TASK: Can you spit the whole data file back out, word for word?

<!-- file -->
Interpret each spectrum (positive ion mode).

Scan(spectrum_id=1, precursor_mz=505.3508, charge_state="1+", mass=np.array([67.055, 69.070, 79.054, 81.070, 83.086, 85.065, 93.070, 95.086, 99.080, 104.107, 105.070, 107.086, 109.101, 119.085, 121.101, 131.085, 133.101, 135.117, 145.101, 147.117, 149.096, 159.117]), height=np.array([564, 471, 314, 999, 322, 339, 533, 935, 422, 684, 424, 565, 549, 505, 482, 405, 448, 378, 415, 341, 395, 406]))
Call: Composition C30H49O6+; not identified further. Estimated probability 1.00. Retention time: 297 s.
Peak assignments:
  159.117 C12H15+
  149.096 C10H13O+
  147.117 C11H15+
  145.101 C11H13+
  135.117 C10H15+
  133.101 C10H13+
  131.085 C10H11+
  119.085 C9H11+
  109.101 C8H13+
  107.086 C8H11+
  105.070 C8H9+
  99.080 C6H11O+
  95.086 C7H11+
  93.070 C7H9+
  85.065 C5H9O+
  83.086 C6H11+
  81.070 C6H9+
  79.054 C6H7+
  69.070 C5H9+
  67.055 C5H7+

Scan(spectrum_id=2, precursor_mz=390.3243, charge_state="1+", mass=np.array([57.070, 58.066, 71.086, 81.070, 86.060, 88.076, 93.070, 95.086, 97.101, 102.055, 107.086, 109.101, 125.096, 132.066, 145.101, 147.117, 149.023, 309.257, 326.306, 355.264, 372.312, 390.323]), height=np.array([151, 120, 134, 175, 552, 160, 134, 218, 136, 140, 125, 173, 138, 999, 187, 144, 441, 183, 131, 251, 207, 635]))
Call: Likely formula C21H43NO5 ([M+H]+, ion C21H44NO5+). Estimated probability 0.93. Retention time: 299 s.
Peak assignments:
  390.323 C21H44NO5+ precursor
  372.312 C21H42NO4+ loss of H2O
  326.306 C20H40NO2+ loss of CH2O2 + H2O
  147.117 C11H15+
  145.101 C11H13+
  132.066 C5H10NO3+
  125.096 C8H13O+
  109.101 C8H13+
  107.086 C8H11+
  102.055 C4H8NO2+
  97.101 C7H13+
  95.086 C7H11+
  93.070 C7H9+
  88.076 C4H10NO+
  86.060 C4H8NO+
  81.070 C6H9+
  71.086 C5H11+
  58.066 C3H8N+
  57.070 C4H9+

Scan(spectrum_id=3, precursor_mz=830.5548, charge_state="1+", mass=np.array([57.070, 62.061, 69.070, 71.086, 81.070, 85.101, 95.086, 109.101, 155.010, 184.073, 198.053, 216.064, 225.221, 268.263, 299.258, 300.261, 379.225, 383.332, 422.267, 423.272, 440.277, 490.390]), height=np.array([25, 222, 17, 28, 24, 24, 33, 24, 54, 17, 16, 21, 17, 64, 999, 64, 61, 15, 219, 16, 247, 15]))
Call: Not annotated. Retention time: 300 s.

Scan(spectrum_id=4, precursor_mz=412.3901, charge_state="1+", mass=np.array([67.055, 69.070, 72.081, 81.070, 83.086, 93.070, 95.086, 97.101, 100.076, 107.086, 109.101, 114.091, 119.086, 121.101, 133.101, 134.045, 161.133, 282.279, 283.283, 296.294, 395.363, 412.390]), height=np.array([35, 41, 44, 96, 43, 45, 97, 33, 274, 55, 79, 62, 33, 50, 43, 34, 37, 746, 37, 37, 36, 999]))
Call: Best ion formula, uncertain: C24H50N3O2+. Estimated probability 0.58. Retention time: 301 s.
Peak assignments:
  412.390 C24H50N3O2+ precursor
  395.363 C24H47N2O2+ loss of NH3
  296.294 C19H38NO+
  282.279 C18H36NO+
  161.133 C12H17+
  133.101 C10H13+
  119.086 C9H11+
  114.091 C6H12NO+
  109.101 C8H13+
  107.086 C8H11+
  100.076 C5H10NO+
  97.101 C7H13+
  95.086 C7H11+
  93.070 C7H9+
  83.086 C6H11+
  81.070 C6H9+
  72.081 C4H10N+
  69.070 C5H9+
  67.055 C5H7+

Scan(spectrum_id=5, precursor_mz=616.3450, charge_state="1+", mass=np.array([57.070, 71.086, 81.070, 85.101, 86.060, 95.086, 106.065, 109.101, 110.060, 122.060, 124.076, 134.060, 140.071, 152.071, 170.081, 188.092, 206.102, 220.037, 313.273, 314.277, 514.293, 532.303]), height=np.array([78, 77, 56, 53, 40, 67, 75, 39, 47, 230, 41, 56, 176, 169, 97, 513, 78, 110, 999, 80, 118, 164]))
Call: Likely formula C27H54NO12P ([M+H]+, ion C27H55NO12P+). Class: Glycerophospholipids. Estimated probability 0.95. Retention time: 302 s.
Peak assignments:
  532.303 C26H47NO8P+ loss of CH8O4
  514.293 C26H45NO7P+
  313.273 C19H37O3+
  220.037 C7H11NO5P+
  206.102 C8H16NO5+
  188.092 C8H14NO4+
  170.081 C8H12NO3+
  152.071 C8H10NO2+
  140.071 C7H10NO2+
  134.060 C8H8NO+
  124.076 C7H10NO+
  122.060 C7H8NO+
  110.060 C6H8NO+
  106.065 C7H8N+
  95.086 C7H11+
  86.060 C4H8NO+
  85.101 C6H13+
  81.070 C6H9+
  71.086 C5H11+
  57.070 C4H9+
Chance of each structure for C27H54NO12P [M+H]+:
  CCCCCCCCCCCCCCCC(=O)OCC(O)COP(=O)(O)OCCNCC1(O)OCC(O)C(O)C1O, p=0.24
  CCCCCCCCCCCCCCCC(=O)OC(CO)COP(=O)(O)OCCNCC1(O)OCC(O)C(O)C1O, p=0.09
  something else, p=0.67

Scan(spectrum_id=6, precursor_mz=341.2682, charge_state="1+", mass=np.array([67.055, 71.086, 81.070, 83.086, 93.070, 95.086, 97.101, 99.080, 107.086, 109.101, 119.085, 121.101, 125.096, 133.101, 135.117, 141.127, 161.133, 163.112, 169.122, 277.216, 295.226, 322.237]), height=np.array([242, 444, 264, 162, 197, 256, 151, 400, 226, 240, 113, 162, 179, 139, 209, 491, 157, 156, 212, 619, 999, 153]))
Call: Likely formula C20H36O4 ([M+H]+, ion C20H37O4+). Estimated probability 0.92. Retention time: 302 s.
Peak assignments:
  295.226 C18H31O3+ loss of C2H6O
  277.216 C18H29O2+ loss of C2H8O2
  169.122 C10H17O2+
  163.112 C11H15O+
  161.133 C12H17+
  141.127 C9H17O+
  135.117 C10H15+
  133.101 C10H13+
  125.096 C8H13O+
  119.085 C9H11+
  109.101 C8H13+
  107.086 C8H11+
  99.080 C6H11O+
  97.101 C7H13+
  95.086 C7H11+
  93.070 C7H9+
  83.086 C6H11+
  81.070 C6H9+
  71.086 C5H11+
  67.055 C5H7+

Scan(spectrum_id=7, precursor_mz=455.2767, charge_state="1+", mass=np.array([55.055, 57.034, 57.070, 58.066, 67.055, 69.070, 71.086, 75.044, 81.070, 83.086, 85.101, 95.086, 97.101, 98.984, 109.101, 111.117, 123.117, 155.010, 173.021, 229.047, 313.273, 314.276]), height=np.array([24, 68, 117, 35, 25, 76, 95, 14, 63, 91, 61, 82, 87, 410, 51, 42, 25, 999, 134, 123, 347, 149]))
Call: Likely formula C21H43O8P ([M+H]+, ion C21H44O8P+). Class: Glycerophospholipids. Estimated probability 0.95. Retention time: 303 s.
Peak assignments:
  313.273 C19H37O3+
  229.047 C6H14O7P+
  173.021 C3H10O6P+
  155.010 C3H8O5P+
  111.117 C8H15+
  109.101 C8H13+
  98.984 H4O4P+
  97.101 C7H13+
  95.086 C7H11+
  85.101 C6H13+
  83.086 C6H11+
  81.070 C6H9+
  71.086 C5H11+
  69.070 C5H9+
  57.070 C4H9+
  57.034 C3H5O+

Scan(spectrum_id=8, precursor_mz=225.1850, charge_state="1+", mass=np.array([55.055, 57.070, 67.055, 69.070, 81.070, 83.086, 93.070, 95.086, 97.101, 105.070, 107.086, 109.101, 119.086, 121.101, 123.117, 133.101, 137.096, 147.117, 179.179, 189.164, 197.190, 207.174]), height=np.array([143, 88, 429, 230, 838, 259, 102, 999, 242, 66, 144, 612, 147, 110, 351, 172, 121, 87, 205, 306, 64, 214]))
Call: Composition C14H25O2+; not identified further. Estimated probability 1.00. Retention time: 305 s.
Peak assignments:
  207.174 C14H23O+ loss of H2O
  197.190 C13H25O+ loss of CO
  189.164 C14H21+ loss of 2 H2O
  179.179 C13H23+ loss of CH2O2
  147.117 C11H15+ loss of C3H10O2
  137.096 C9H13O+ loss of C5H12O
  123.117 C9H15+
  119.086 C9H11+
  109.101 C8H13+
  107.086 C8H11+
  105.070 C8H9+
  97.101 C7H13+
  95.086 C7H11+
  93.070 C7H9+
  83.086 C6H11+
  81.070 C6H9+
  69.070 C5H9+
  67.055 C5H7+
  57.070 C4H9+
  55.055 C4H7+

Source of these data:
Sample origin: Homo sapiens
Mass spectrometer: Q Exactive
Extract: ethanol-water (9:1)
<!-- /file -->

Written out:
Interpret each spectrum (positive ion mode).

Scan(spectrum_id=1, precursor_mz=505.3508, charge_state="1+", mass=np.array([67.055, 69.070, 79.054, 81.070, 83.086, 85.065, 93.070, 95.086, 99.080, 104.107, 105.070, 107.086, 109.101, 119.085, 121.101, 131.085, 133.101, 135.117, 145.101, 147.117, 149.096, 159.117]), height=np.array([564, 471, 314, 999, 322, 339, 533, 935, 422, 684, 424, 565, 549, 505, 482, 405, 448, 378, 415, 341, 395, 406]))
Call: Composition C30H49O6+; not identified further. Estimated probability 1.00. Retention time: 297 s.
Peak assignments:
  159.117 C12H15+
  149.096 C10H13O+
  147.117 C11H15+
  145.101 C11H13+
  135.117 C10H15+
  133.101 C10H13+
  131.085 C10H11+
  119.085 C9H11+
  109.101 C8H13+
  107.086 C8H11+
  105.070 C8H9+
  99.080 C6H11O+
  95.086 C7H11+
  93.070 C7H9+
  85.065 C5H9O+
  83.086 C6H11+
  81.070 C6H9+
  79.054 C6H7+
  69.070 C5H9+
  67.055 C5H7+

Scan(spectrum_id=2, precursor_mz=390.3243, charge_state="1+", mass=np.array([57.070, 58.066, 71.086, 81.070, 86.060, 88.076, 93.070, 95.086, 97.101, 102.055, 107.086, 109.101, 125.096, 132.066, 145.101, 147.117, 149.023, 309.257, 326.306, 355.264, 372.312, 390.323]), height=np.array([151, 120, 134, 175, 552, 160, 134, 218, 136, 140, 125, 173, 138, 999, 187, 144, 441, 183, 131, 251, 207, 635]))
Call: Likely formula C21H43NO5 ([M+H]+, ion C21H44NO5+). Estimated probability 0.93. Retention time: 299 s.
Peak assignments:
  390.323 C21H44NO5+ precursor
  372.312 C21H42NO4+ loss of H2O
  326.306 C20H40NO2+ loss of CH2O2 + H2O
  147.117 C11H15+
  145.101 C11H13+
  132.066 C5H10NO3+
  125.096 C8H13O+
  109.101 C8H13+
  107.086 C8H11+
  102.055 C4H8NO2+
  97.101 C7H13+
  95.086 C7H11+
  93.070 C7H9+
  88.076 C4H10NO+
  86.060 C4H8NO+
  81.070 C6H9+
  71.086 C5H11+
  58.066 C3H8N+
  57.070 C4H9+

Scan(spectrum_id=3, precursor_mz=830.5548, charge_state="1+", mass=np.array([57.070, 62.061, 69.070, 71.086, 81.070, 85.101, 95.086, 109.101, 155.010, 184.073, 198.053, 216.064, 225.221, 268.263, 299.258, 300.261, 379.225, 383.332, 422.267, 423.272, 440.277, 490.390]), height=np.array([25, 222, 17, 28, 24, 24, 33, 24, 54, 17, 16, 21, 17, 64, 999, 64, 61, 15, 219, 16, 247, 15]))
Call: Not annotated. Retention time: 300 s.

Scan(spectrum_id=4, precursor_mz=412.3901, charge_state="1+", mass=np.array([67.055, 69.070, 72.081, 81.070, 83.086, 93.070, 95.086, 97.101, 100.076, 107.086, 109.101, 114.091, 119.086, 121.101, 133.101, 134.045, 161.133, 282.279, 283.283, 296.294, 395.363, 412.390]), height=np.array([35, 41, 44, 96, 43, 45, 97, 33, 274, 55, 79, 62, 33, 50, 43, 34, 37, 746, 37, 37, 36, 999]))
Call: Best ion formula, uncertain: C24H50N3O2+. Estimated probability 0.58. Retention time: 301 s.
Peak assignments:
  412.390 C24H50N3O2+ precursor
  395.363 C24H47N2O2+ loss of NH3
  296.294 C19H38NO+
  282.279 C18H36NO+
  161.133 C12H17+
  133.101 C10H13+
  119.086 C9H11+
  114.091 C6H12NO+
  109.101 C8H13+
  107.086 C8H11+
  100.076 C5H10NO+
  97.101 C7H13+
  95.086 C7H11+
  93.070 C7H9+
  83.086 C6H11+
  81.070 C6H9+
  72.081 C4H10N+
  69.070 C5H9+
  67.055 C5H7+

Scan(spectrum_id=5, precursor_mz=616.3450, charge_state="1+", mass=np.array([57.070, 71.086, 81.070, 85.101, 86.060, 95.086, 106.065, 109.101, 110.060, 122.060, 124.076, 134.060, 140.071, 152.071, 170.081, 188.092, 206.102, 220.037, 313.273, 314.277, 514.293, 532.303]), height=np.array([78, 77, 56, 53, 40, 67, 75, 39, 47, 230, 41, 56, 176, 169, 97, 513, 78, 110, 999, 80, 118, 164]))
Call: Likely formula C27H54NO12P ([M+H]+, ion C27H55NO12P+). Class: Glycerophospholipids. Estimated probability 0.95. Retention time: 302 s.
Peak assignments:
  532.303 C26H47NO8P+ loss of CH8O4
  514.293 C26H45NO7P+
  313.273 C19H37O3+
  220.037 C7H11NO5P+
  206.102 C8H16NO5+
  188.092 C8H14NO4+
  170.081 C8H12NO3+
  152.071 C8H10NO2+
  140.071 C7H10NO2+
  134.060 C8H8NO+
  124.076 C7H10NO+
  122.060 C7H8NO+
  110.060 C6H8NO+
  106.065 C7H8N+
  95.086 C7H11+
  86.060 C4H8NO+
  85.101 C6H13+
  81.070 C6H9+
  71.086 C5H11+
  57.070 C4H9+
Chance of each structure for C27H54NO12P [M+H]+:
  CCCCCCCCCCCCCCCC(=O)OCC(O)COP(=O)(O)OCCNCC1(O)OCC(O)C(O)C1O, p=0.24
  CCCCCCCCCCCCCCCC(=O)OC(CO)COP(=O)(O)OCCNCC1(O)OCC(O)C(O)C1O, p=0.09
  something else, p=0.67

Scan(spectrum_id=6, precursor_mz=341.2682, charge_state="1+", mass=np.array([67.055, 71.086, 81.070, 83.086, 93.070, 95.086, 97.101, 99.080, 107.086, 109.101, 119.085, 121.101, 125.096, 133.101, 135.117, 141.127, 161.133, 163.112, 169.122, 277.216, 295.226, 322.237]), height=np.array([242, 444, 264, 162, 197, 256, 151, 400, 226, 240, 113, 162, 179, 139, 209, 491, 157, 156, 212, 619, 999, 153]))
Call: Likely formula C20H36O4 ([M+H]+, ion C20H37O4+). Estimated probability 0.92. Retention time: 302 s.
Peak assignments:
  295.226 C18H31O3+ loss of C2H6O
  277.216 C18H29O2+ loss of C2H8O2
  169.122 C10H17O2+
  163.112 C11H15O+
  161.133 C12H17+
  141.127 C9H17O+
  135.117 C10H15+
  133.101 C10H13+
  125.096 C8H13O+
  119.085 C9H11+
  109.101 C8H13+
  107.086 C8H11+
  99.080 C6H11O+
  97.101 C7H13+
  95.086 C7H11+
  93.070 C7H9+
  83.086 C6H11+
  81.070 C6H9+
  71.086 C5H11+
  67.055 C5H7+

Scan(spectrum_id=7, precursor_mz=455.2767, charge_state="1+", mass=np.array([55.055, 57.034, 57.070, 58.066, 67.055, 69.070, 71.086, 75.044, 81.070, 83.086, 85.101, 95.086, 97.101, 98.984, 109.101, 111.117, 123.117, 155.010, 173.021, 229.047, 313.273, 314.276]), height=np.array([24, 68, 117, 35, 25, 76, 95, 14, 63, 91, 61, 82, 87, 410, 51, 42, 25, 999, 134, 123, 347, 149]))
Call: Likely formula C21H43O8P ([M+H]+, ion C21H44O8P+). Class: Glycerophospholipids. Estimated probability 0.95. Retention time: 303 s.
Peak assignments:
  313.273 C19H37O3+
  229.047 C6H14O7P+
  173.021 C3H10O6P+
  155.010 C3H8O5P+
  111.117 C8H15+
  109.101 C8H13+
  98.984 H4O4P+
  97.101 C7H13+
  95.086 C7H11+
  85.101 C6H13+
  83.086 C6H11+
  81.070 C6H9+
  71.086 C5H11+
  69.070 C5H9+
  57.070 C4H9+
  57.034 C3H5O+

Scan(spectrum_id=8, precursor_mz=225.1850, charge_state="1+", mass=np.array([55.055, 57.070, 67.055, 69.070, 81.070, 83.086, 93.070, 95.086, 97.101, 105.070, 107.086, 109.101, 119.086, 121.101, 123.117, 133.101, 137.096, 147.117, 179.179, 189.164, 197.190, 207.174]), height=np.array([143, 88, 429, 230, 838, 259, 102, 999, 242, 66, 144, 612, 147, 110, 351, 172, 121, 87, 205, 306, 64, 214]))
Call: Composition C14H25O2+; not identified further. Estimated probability 1.00. Retention time: 305 s.
Peak assignments:
  207.174 C14H23O+ loss of H2O
  197.190 C13H25O+ loss of CO
  189.164 C14H21+ loss of 2 H2O
  179.179 C13H23+ loss of CH2O2
  147.117 C11H15+ loss of C3H10O2
  137.096 C9H13O+ loss of C5H12O
  123.117 C9H15+
  119.086 C9H11+
  109.101 C8H13+
  107.086 C8H11+
  105.070 C8H9+
  97.101 C7H13+
  95.086 C7H11+
  93.070 C7H9+
  83.086 C6H11+
  81.070 C6H9+
  69.070 C5H9+
  67.055 C5H7+
  57.070 C4H9+
  55.055 C4H7+

Source of these data:
Sample origin: Homo sapiens
Mass spectrometer: Q Exactive
Extract: ethanol-water (9:1)